‘Black Panther’ Spoiler Review: The Spirit of Wakanda, the Body of Marvel

     February 16, 2018


This Black Panther review contains spoilers.

I wouldn’t be surprised if Black Panther turns out to be one of the most influential movies of the decade. That may seem like a grandiose statement, but look at Ryan Coogler’s Marvel film in the context of the larger blockbuster landscape, and you’ll see he’s doing what no one else has really attempted. Yes, Will Smith was the king of the blockbuster for a time, but it was a success centered on one performer. With Black Panther, Coogler has gifted the world a look at not only how a superhero movie can get ferociously political, but also to shine a light on characters who are too often relegated to the sidelines. Every single person in Black Panther, hero or villain, has agency, a purpose, and something worth saying. And they all do it in a meticulously designed world that’s as lush and as vibrant as anything we’ve seen on screen this century. These overpowering strengths are enough to overshadow when the Marvel machinery rears its head and tries to make Black Panther smaller than it is.

Kicking off with a couple prologues explaining the history of Wakanda and the Black Panther before moving to 1992 to see a young King T’Chaka confront his brother N’Jobu (Sterling K. Brown) about smuggling the precious metal Vibranium out of their homeland. N’Jobu believes that Wakandans owe it the outside world, especially black people, to use their superior technology to fight back. But T’Chaka refuses and is forced to kill N’Jobu. We cut to the present day and T’Challa (Chadwick Boseman) is set to become the new King of Wakanda following the death of T’Chaka during the events of Captain America: Civil War. After earning his crown by combat, he learns that arms dealer Ulysses Klaue (Andy Serkis), who attacked Wakanda decades ago, has been spotted. Determined to bring the fugitive to justice, T’Challa, with the help of General Okoye (Danai Gurira), spy/ex-girlfriend Nakia (Lupita Nyong’o), and his brilliant sister Shuri (Letitia Wright), goes to take down Klaue, but gets swept up in a larger plan by N’Jobu’s son, Erik Killmonger (Michael B. Jordan), who wants to realize his father’s vision.


Image via Marvel Studios

The politics at the center of Black Panther are what give the movie its urgency and power. While other Marvel films have occasionally flirted with political ideas (The Winter Soldier with surveillance, Civil War with government oversight), Black Panther tackles them head on by focusing on the cost and purpose of isolationism. Coogler and co-writer Joe Robert Cole use Wakanda both as a vision and as a symbol. As a vision, it’s a beautiful realization of what an African people could be given the resources and removed from the colonization and subjugation at the hands of white nations. It’s a glorious, “What If?” and taken on its own terms, it’s a wondrous land that we want to keep visiting.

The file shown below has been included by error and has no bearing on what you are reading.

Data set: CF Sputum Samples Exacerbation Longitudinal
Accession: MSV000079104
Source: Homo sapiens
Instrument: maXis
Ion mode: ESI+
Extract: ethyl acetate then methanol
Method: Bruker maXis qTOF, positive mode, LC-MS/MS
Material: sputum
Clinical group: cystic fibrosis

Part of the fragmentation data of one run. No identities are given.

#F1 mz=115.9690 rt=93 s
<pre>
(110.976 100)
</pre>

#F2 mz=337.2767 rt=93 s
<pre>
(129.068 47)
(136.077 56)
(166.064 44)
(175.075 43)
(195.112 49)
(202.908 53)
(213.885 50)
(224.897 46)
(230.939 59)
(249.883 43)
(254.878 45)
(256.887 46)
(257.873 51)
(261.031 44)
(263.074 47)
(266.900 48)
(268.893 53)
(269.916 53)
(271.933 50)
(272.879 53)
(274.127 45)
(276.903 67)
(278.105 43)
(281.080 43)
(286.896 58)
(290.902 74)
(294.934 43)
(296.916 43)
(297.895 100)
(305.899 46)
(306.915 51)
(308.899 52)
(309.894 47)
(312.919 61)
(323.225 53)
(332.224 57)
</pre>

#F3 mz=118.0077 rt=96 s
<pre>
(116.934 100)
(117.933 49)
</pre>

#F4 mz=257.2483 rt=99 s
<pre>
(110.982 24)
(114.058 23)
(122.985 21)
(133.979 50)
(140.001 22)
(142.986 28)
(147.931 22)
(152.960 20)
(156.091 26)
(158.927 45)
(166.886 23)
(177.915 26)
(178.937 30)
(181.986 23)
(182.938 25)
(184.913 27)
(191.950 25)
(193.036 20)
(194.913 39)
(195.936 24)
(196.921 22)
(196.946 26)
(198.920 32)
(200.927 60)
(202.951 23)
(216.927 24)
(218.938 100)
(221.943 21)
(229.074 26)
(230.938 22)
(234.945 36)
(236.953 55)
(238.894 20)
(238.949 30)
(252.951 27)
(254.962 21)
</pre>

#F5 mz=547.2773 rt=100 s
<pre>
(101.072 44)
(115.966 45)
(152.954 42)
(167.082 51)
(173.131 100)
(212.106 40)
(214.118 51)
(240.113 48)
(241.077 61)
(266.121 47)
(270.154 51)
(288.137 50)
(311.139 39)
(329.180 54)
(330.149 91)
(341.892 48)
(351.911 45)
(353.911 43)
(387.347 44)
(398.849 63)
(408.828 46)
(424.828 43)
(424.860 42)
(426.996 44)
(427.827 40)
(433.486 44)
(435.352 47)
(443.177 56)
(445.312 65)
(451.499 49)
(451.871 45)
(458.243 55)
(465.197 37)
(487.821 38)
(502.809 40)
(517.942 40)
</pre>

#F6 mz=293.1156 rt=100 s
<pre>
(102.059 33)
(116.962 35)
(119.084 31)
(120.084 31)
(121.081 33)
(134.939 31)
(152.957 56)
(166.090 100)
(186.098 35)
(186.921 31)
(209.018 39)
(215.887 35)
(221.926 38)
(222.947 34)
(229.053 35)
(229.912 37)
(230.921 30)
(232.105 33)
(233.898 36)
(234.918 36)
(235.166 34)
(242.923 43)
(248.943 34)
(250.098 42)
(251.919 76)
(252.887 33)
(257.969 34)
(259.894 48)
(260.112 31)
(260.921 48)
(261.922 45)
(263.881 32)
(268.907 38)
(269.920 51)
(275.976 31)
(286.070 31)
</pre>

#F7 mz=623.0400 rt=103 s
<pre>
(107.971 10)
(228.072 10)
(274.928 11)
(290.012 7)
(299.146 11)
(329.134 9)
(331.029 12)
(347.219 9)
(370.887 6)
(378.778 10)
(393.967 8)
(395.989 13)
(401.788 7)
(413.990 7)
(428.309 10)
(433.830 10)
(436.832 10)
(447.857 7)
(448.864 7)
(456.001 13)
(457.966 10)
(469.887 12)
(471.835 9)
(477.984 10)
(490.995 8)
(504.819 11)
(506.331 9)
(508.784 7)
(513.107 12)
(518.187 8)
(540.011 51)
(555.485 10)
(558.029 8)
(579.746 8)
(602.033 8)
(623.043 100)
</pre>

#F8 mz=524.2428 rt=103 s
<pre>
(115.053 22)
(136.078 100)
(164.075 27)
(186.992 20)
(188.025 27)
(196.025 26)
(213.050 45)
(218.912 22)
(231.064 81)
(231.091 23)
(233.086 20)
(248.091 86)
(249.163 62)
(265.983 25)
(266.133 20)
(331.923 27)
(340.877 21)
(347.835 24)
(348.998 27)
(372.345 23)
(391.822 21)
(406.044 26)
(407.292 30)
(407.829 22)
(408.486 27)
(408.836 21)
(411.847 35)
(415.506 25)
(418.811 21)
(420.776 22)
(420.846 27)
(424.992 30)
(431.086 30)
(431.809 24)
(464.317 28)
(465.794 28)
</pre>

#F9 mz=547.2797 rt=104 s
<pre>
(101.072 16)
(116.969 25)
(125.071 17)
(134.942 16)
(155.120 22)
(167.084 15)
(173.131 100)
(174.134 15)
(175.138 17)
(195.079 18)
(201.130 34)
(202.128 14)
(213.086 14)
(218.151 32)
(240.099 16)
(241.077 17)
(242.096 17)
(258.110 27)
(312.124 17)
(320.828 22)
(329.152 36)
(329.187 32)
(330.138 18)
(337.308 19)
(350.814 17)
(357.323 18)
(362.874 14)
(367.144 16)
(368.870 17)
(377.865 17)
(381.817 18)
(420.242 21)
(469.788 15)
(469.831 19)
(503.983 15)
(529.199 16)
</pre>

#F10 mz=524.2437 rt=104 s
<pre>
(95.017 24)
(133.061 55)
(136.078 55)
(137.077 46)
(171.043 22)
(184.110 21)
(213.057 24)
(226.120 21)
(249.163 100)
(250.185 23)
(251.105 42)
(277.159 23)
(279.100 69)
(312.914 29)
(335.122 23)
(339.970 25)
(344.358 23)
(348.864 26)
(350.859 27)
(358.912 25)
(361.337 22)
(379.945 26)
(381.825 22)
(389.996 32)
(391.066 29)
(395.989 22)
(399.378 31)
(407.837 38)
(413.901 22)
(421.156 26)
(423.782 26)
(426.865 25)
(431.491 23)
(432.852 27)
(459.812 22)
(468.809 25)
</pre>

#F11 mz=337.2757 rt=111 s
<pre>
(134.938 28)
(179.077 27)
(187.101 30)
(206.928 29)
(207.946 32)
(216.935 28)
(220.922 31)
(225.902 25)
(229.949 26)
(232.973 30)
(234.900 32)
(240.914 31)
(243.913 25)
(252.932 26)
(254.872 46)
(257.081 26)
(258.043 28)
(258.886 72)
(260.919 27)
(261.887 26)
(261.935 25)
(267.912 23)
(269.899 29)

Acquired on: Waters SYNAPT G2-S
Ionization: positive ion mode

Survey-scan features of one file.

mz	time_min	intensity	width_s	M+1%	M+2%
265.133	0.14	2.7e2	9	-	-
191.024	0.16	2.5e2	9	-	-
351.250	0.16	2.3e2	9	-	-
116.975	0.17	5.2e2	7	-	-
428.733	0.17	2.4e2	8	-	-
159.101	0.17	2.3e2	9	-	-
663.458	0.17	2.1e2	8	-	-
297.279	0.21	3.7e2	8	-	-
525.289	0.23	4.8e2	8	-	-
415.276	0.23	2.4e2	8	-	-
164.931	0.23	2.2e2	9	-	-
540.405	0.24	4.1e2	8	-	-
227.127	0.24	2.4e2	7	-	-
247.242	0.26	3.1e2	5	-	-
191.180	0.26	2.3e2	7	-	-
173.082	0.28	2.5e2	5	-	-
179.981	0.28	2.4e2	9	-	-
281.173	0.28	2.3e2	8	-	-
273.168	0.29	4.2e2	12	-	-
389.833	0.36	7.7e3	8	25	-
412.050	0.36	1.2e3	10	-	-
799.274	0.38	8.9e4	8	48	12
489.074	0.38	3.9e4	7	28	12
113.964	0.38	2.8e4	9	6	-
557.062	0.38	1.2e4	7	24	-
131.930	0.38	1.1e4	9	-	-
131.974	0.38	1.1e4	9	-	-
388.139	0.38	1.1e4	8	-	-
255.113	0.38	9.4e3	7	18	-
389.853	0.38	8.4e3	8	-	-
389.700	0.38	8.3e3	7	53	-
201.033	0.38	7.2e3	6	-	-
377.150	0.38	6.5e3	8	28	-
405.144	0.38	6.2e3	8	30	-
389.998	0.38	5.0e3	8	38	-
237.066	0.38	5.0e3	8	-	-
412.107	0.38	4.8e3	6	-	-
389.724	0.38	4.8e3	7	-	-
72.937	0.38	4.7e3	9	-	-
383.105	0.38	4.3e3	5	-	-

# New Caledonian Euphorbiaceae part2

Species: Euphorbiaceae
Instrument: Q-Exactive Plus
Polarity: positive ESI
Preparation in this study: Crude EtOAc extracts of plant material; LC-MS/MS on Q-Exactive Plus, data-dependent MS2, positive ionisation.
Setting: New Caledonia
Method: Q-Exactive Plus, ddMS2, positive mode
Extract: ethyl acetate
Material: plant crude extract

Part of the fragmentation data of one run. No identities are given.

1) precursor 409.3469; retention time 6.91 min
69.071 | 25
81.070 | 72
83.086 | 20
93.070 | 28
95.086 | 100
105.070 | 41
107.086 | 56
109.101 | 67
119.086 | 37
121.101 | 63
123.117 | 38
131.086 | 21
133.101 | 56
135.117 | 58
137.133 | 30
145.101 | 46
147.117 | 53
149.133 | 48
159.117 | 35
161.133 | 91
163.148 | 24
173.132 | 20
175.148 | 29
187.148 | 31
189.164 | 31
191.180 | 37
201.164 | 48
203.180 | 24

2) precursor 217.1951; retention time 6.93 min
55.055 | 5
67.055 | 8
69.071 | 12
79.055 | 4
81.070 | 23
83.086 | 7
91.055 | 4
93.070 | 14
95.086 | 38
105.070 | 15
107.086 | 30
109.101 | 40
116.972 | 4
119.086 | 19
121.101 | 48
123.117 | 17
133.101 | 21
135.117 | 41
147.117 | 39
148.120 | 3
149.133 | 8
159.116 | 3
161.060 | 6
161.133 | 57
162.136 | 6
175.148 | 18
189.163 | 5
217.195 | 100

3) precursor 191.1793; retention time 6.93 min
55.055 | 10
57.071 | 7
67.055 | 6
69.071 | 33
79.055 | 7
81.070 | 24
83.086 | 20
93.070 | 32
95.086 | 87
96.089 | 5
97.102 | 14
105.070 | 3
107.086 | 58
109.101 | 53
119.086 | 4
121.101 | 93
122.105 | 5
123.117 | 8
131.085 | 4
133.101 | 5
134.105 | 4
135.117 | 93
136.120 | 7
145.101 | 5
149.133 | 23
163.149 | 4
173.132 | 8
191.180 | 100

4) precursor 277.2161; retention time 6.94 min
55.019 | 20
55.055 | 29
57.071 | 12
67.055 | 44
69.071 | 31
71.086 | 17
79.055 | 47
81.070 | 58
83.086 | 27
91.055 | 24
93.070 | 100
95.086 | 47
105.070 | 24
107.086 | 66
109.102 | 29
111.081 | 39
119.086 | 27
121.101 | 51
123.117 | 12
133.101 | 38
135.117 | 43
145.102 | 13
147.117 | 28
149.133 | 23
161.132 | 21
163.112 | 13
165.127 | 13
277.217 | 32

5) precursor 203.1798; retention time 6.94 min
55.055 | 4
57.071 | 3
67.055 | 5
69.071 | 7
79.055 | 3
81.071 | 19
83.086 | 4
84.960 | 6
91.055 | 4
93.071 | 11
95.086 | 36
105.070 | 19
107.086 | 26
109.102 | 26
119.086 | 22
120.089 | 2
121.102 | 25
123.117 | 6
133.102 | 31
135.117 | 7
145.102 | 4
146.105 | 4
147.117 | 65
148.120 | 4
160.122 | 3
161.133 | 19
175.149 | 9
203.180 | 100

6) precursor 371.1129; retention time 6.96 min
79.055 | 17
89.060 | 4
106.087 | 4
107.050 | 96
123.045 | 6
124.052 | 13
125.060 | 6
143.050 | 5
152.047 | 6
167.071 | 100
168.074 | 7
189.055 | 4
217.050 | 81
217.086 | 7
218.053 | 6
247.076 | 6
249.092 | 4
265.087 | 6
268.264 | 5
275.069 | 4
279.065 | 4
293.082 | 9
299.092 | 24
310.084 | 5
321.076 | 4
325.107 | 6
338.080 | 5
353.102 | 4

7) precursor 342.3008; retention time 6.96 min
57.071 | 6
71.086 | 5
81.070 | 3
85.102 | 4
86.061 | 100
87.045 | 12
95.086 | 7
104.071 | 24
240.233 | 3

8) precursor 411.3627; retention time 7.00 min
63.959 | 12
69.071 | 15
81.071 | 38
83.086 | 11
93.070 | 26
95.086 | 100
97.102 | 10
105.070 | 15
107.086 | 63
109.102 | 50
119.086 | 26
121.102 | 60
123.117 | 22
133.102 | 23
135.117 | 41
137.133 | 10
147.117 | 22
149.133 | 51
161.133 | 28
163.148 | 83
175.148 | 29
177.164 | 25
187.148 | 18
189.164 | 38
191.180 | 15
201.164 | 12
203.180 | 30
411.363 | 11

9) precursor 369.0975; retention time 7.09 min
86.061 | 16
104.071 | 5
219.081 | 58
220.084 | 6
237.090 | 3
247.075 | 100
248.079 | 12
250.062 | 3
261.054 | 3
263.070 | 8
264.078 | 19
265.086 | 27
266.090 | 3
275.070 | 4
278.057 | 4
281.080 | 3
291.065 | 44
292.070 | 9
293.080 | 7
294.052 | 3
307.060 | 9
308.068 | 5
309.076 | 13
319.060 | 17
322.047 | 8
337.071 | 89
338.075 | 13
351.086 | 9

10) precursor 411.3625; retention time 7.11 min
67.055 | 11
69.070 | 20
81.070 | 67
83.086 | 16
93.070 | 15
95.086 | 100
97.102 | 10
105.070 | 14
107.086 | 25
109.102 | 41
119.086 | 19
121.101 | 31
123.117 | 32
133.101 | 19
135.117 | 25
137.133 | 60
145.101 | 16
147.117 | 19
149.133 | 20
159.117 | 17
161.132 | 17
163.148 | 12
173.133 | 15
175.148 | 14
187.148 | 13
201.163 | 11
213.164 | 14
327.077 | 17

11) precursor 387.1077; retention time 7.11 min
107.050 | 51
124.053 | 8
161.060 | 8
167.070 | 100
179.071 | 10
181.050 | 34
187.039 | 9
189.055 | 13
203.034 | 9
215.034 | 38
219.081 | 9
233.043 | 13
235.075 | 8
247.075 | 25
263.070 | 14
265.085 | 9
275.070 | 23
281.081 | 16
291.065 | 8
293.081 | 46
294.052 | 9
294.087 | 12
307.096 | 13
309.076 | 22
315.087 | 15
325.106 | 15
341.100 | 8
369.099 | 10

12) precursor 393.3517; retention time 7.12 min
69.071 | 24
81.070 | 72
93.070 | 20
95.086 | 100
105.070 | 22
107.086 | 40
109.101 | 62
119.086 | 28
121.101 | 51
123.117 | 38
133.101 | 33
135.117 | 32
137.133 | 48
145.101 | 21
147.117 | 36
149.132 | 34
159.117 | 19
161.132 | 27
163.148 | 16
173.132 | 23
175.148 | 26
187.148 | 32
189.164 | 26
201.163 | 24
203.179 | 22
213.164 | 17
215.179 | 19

But Coogler doesn’t ignore the politics that have made Wakanda so successful. It’s a nation built on isolationism, and that isolationism mirrors the “America First” policies of America’s right wing. It’s the notion that in order for a nation to thrive, it must be cut off from the rest of the world and focused only on its own survival. Killmonger may be an extremist in his belief that the only way for Wakanda to thrive is as a conquering empire, but he’s not wrong that the country’s isolationism is harmful and self-serving. He’s a villain whose viewpoint is rooted in truth, and while we disagree with his methods and extremism, he’s right that isolationism in a global community is ultimately cruel to people who need help.


Image via Marvel Studios

When Black Panther is digging into these tough political questions through the lens of a spy thriller (Shuri is basically Q to T’Challa’s Bond), the movie fires on all cylinders. It has a perfect sense of identity while forging a new path for strong, powerful characters who still have a personality rather than simply displaying physical strength as a substitute for identity. If Marvel announced tomorrow we were getting spinoffs for Okoye, Nakia, and Shuri, I’d be ridiculously excited because all of the characters leave a deep impression, especially within the world of Wakanda.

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